Vision & Sensors

Line-Scan Cameras: Harnessing the Power of High-Performance Line-Scan Cameras

August 23, 2011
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Why high-performance, high-speed line-scan cameras are ideal for certain types of applications and how they will perform in these application environments.

When Utechzone’s COBRA AOI system locates and identifies repairable defects, the panel is re-routed for possible repair. In the case of a non-repairable defect, the glass cutting patterns are adjusted to avoid the defects. Source: Teledyne DALSA


High-performance line-scan cameras are used in a variety of demanding industrial inspection applications. These include flat panel display, electronics and solar cell inspection, along with print and postal inspection. The speed, resolution and sensitivity of high-performance line-scan cameras set them apart and make them ideal for certain applications. Color line-scan cameras are also available for applications that require color imaging. First, we’ll take a look at how these cameras work.



For a given field of view, one 2k line-scan camera cost-effectively provides the same resolution as two mega-pixel area scan cameras, without image smear or the redundant processing of frame overlaps. Source: Teledyne DALSA

High-Performance Line-Scan Cameras: What Makes Them Different?

Line scan cameras operate quite differently than area-scan cameras. With an area-scan camera, a matrix of pixels provides a view of an object that contains both length and width. Line-scan imaging uses a single line of pixels to build seamless, two-dimensional images of moving objects. Since the line-scan camera is capturing images one line at a time, the object being scanned is usually moved past the camera and a series of pictures is taken to provide useful data for an inspection. Perhaps the most common example of line-scan imaging is the fax machine.

Line-scan cameras typically provide for very fast scanning of the pixels so that many pictures may be taken over a short period of time as the object moves in the field of view of the camera. These pictures are then combined by the machine vision system to analyze the picture and perform the inspection.

High-sensitivity line-scan sensors use time delay and integration (TDI) technology; these sensors are built into some line-scan cameras for high-performance image capture. TDI is a method of scanning that provides greater sensitivity than that available from other line scanning methods. This permits much greater scanning speeds with normal lighting or allows reduced lighting levels (and costs) at conventional speeds. The huge advantages in sensitivity provided by TDI (often 100–500 times more sensitive than traditional line scan) allow for truly superior speed and image quality, without the need for expensive, high-power illumination.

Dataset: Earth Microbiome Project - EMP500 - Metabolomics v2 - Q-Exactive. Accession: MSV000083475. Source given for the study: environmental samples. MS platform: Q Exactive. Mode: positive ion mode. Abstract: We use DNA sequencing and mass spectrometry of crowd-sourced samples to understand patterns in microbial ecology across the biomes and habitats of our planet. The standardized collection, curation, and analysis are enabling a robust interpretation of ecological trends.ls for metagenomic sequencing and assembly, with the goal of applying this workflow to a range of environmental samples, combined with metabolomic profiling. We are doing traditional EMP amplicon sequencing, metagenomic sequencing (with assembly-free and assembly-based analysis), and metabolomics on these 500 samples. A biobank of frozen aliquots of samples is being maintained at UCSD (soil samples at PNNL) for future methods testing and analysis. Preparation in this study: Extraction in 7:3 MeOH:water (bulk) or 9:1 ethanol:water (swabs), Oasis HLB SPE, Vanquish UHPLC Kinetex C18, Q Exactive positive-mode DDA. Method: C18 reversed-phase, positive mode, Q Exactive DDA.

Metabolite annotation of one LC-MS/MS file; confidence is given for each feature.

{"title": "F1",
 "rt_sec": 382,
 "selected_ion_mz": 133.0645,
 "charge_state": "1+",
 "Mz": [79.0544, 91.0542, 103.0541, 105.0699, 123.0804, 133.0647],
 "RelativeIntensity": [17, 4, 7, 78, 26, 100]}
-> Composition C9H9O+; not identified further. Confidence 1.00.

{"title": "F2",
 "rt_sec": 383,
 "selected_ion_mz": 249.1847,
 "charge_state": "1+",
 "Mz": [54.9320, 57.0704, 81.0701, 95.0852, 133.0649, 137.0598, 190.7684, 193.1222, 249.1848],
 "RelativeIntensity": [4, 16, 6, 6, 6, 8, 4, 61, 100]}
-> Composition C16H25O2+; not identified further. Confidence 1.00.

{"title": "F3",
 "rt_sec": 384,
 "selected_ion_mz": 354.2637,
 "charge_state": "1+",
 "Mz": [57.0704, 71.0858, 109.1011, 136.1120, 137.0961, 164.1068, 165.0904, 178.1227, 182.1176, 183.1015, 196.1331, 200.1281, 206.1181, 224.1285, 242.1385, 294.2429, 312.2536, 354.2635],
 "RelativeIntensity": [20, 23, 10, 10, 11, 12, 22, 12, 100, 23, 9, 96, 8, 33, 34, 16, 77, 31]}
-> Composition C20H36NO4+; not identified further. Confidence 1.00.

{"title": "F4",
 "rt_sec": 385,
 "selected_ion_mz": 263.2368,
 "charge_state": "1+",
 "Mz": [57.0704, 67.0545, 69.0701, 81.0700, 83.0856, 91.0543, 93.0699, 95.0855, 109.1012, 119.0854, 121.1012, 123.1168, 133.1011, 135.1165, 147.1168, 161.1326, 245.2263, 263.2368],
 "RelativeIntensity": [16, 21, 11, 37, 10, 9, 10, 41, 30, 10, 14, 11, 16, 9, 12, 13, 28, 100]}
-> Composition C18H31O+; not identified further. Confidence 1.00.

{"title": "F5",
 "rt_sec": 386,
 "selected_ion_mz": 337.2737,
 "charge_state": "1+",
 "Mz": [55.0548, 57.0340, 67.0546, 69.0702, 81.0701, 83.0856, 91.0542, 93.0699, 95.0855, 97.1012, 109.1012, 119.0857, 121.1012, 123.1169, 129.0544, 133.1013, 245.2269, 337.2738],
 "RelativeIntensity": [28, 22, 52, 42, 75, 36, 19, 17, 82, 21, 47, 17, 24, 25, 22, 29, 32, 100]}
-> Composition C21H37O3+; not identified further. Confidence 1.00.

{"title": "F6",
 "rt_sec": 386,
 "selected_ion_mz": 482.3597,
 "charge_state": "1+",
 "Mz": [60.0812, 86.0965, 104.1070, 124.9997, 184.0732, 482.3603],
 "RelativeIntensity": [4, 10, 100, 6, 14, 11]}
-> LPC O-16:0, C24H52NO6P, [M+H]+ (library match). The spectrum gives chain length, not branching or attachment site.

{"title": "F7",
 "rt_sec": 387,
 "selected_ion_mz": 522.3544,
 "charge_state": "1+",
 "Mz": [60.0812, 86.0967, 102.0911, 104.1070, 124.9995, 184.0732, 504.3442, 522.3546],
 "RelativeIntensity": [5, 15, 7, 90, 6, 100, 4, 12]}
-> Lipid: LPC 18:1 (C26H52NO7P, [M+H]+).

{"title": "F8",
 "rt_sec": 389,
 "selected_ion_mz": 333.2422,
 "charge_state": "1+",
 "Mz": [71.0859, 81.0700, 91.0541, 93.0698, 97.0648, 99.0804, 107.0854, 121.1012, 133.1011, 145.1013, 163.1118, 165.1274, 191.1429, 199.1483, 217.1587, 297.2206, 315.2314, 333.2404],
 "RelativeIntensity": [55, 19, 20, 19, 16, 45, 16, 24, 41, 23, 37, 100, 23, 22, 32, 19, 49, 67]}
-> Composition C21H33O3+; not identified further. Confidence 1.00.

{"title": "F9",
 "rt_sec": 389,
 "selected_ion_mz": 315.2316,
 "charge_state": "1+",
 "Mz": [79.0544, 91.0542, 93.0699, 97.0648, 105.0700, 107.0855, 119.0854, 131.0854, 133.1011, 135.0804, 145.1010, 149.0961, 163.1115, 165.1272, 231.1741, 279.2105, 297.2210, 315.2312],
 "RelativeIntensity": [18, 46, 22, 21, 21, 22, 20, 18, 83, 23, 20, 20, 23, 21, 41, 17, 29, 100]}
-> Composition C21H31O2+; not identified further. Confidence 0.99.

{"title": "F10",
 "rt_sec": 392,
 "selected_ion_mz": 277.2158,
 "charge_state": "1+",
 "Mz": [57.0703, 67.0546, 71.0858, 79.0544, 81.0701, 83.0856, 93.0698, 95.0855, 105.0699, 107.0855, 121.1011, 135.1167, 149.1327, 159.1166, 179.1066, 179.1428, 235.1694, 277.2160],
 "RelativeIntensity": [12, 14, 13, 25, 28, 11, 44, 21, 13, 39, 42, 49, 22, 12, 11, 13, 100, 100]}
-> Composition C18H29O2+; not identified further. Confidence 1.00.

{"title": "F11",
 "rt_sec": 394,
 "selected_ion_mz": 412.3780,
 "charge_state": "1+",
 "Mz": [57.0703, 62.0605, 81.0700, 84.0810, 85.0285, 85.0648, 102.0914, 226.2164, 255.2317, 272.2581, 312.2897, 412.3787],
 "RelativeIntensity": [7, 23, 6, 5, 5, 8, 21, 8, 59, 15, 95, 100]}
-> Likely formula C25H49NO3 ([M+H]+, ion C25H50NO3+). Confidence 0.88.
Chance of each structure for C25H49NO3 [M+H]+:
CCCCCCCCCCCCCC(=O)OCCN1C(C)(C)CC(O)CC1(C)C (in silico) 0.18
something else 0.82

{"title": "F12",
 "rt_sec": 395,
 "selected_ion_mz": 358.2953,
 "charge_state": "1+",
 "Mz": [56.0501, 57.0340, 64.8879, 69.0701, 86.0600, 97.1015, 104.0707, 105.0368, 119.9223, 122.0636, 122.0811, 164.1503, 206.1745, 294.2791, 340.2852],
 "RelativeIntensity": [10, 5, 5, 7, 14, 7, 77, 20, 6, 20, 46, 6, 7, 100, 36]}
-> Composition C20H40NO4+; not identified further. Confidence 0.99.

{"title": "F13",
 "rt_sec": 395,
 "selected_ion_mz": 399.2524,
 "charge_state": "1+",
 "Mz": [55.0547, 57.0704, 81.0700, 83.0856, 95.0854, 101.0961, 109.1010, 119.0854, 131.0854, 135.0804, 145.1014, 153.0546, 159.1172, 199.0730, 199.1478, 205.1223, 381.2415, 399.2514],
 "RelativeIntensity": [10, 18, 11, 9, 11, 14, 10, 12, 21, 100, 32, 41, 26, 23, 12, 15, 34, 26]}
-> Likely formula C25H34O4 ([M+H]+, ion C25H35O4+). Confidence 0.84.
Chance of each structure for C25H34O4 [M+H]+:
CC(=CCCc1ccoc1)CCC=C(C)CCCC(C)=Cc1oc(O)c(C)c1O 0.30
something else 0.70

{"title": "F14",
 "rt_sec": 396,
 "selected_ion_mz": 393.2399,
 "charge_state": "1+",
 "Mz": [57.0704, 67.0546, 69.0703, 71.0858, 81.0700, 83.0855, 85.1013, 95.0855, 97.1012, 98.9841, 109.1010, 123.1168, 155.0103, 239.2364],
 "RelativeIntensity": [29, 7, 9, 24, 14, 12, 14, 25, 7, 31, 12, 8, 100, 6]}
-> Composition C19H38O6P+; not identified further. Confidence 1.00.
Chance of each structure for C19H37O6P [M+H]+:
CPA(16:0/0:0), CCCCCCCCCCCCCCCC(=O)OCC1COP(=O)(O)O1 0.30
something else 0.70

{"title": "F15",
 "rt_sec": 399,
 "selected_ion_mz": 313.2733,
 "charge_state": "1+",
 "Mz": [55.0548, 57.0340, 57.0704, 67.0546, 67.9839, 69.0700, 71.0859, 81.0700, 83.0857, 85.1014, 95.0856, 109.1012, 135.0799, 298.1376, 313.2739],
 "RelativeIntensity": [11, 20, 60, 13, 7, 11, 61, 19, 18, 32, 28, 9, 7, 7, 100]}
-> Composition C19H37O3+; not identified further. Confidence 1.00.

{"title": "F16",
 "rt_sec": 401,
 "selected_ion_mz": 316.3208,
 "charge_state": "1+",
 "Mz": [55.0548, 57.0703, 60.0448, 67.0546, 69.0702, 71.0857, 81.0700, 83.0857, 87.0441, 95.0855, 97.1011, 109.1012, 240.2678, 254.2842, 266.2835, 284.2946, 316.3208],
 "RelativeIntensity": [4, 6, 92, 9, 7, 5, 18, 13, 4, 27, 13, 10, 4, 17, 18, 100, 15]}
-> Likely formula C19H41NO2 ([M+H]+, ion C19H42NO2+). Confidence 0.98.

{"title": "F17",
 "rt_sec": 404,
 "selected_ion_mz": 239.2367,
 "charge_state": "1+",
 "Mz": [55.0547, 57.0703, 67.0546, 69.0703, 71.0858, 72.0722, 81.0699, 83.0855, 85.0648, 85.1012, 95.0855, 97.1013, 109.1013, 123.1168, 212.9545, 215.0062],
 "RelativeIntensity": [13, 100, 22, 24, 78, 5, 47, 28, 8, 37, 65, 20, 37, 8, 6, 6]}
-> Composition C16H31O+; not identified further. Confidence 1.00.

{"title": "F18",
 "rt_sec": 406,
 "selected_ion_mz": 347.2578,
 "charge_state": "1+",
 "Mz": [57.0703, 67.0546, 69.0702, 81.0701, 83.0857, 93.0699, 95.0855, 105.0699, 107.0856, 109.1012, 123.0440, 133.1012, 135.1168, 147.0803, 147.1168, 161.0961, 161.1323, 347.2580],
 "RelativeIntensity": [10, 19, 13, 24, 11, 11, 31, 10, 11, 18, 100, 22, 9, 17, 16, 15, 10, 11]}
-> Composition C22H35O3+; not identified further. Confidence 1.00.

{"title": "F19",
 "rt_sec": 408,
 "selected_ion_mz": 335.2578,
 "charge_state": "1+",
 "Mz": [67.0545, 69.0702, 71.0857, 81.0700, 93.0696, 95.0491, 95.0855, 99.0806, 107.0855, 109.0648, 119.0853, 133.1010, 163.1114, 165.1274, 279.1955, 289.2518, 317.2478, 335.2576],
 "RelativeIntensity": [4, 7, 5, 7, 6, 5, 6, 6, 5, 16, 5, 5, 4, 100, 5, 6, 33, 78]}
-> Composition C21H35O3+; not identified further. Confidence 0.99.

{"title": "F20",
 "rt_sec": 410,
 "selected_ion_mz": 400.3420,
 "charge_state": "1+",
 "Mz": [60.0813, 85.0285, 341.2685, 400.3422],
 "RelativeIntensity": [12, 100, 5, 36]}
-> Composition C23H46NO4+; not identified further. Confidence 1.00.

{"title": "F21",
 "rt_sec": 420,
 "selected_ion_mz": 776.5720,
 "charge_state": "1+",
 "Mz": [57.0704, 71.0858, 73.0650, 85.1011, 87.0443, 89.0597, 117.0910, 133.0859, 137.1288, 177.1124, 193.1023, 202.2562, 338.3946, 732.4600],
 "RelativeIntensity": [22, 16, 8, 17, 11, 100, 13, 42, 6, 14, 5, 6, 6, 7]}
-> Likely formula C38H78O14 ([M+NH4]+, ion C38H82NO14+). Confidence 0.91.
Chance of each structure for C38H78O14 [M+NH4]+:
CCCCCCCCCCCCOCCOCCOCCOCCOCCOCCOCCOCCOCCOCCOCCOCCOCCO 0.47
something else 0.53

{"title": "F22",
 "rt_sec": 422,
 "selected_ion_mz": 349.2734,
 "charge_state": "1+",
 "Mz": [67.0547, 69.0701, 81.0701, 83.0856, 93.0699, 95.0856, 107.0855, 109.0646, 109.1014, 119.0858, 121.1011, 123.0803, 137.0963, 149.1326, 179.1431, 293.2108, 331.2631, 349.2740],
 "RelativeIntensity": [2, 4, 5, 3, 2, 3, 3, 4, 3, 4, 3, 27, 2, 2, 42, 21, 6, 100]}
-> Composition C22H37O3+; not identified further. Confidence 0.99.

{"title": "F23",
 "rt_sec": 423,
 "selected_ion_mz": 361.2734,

Advantages

Line-scan image capture has many benefits, including:

Higher speed and higher system throughput

Enabled low-light imaging

More detail with fewer cameras in a multi-camera system, resulting in cost savings

Superb color fidelity



Trade Offs

The trade-offs in-line scan imaging usually relate to lighting and optics. Illumination must remain reasonably uniform over the entire field of view, although in-camera flat-field correction available on some line-scan cameras can compensate for poor uniformity. Integration times in line-scan imaging are typically very short, so illumination intensity generally needs to be high. However, high-sensitivity TDI line-scan products can address this problem.



Wafer inspection can identify and characterize defects such as micro-cracking before further processing, increasing process yields. Source: Teledyne DALSA

Ideal Applications for High-Performance Line Scan Cameras

Line-scan cameras are ideal for imaging objects at high-speed or for the web inspection of a continuous surface, such as paper, glass or metal. In the applications outlined in the following, manufacturers need to ensure high quality, often with zero defects, but they are also trying to keep costs low.




Flat-Panel Display Inspection

Manufacturing flat-panel displays involves precise layering of materials including glass, semiconductors, metals, and polarizing films and subjecting them to many sophisticated etching and electrochemical processing steps. As consumers demand bigger, better TV displays at lower prices, manufacturers must make continual improvement in quality and yield.

Automated optical inspection (AOI) is the most effective, efficient approach, and manufacturers are moving to 100% inspection of each panel after every major processing step. The goal is to inspect more often, with greater precision, and still reduce the overall time of inspection. AOI is required in flat-panel display production partly because of the industry’s zero-defect policy.





Electronics Inspection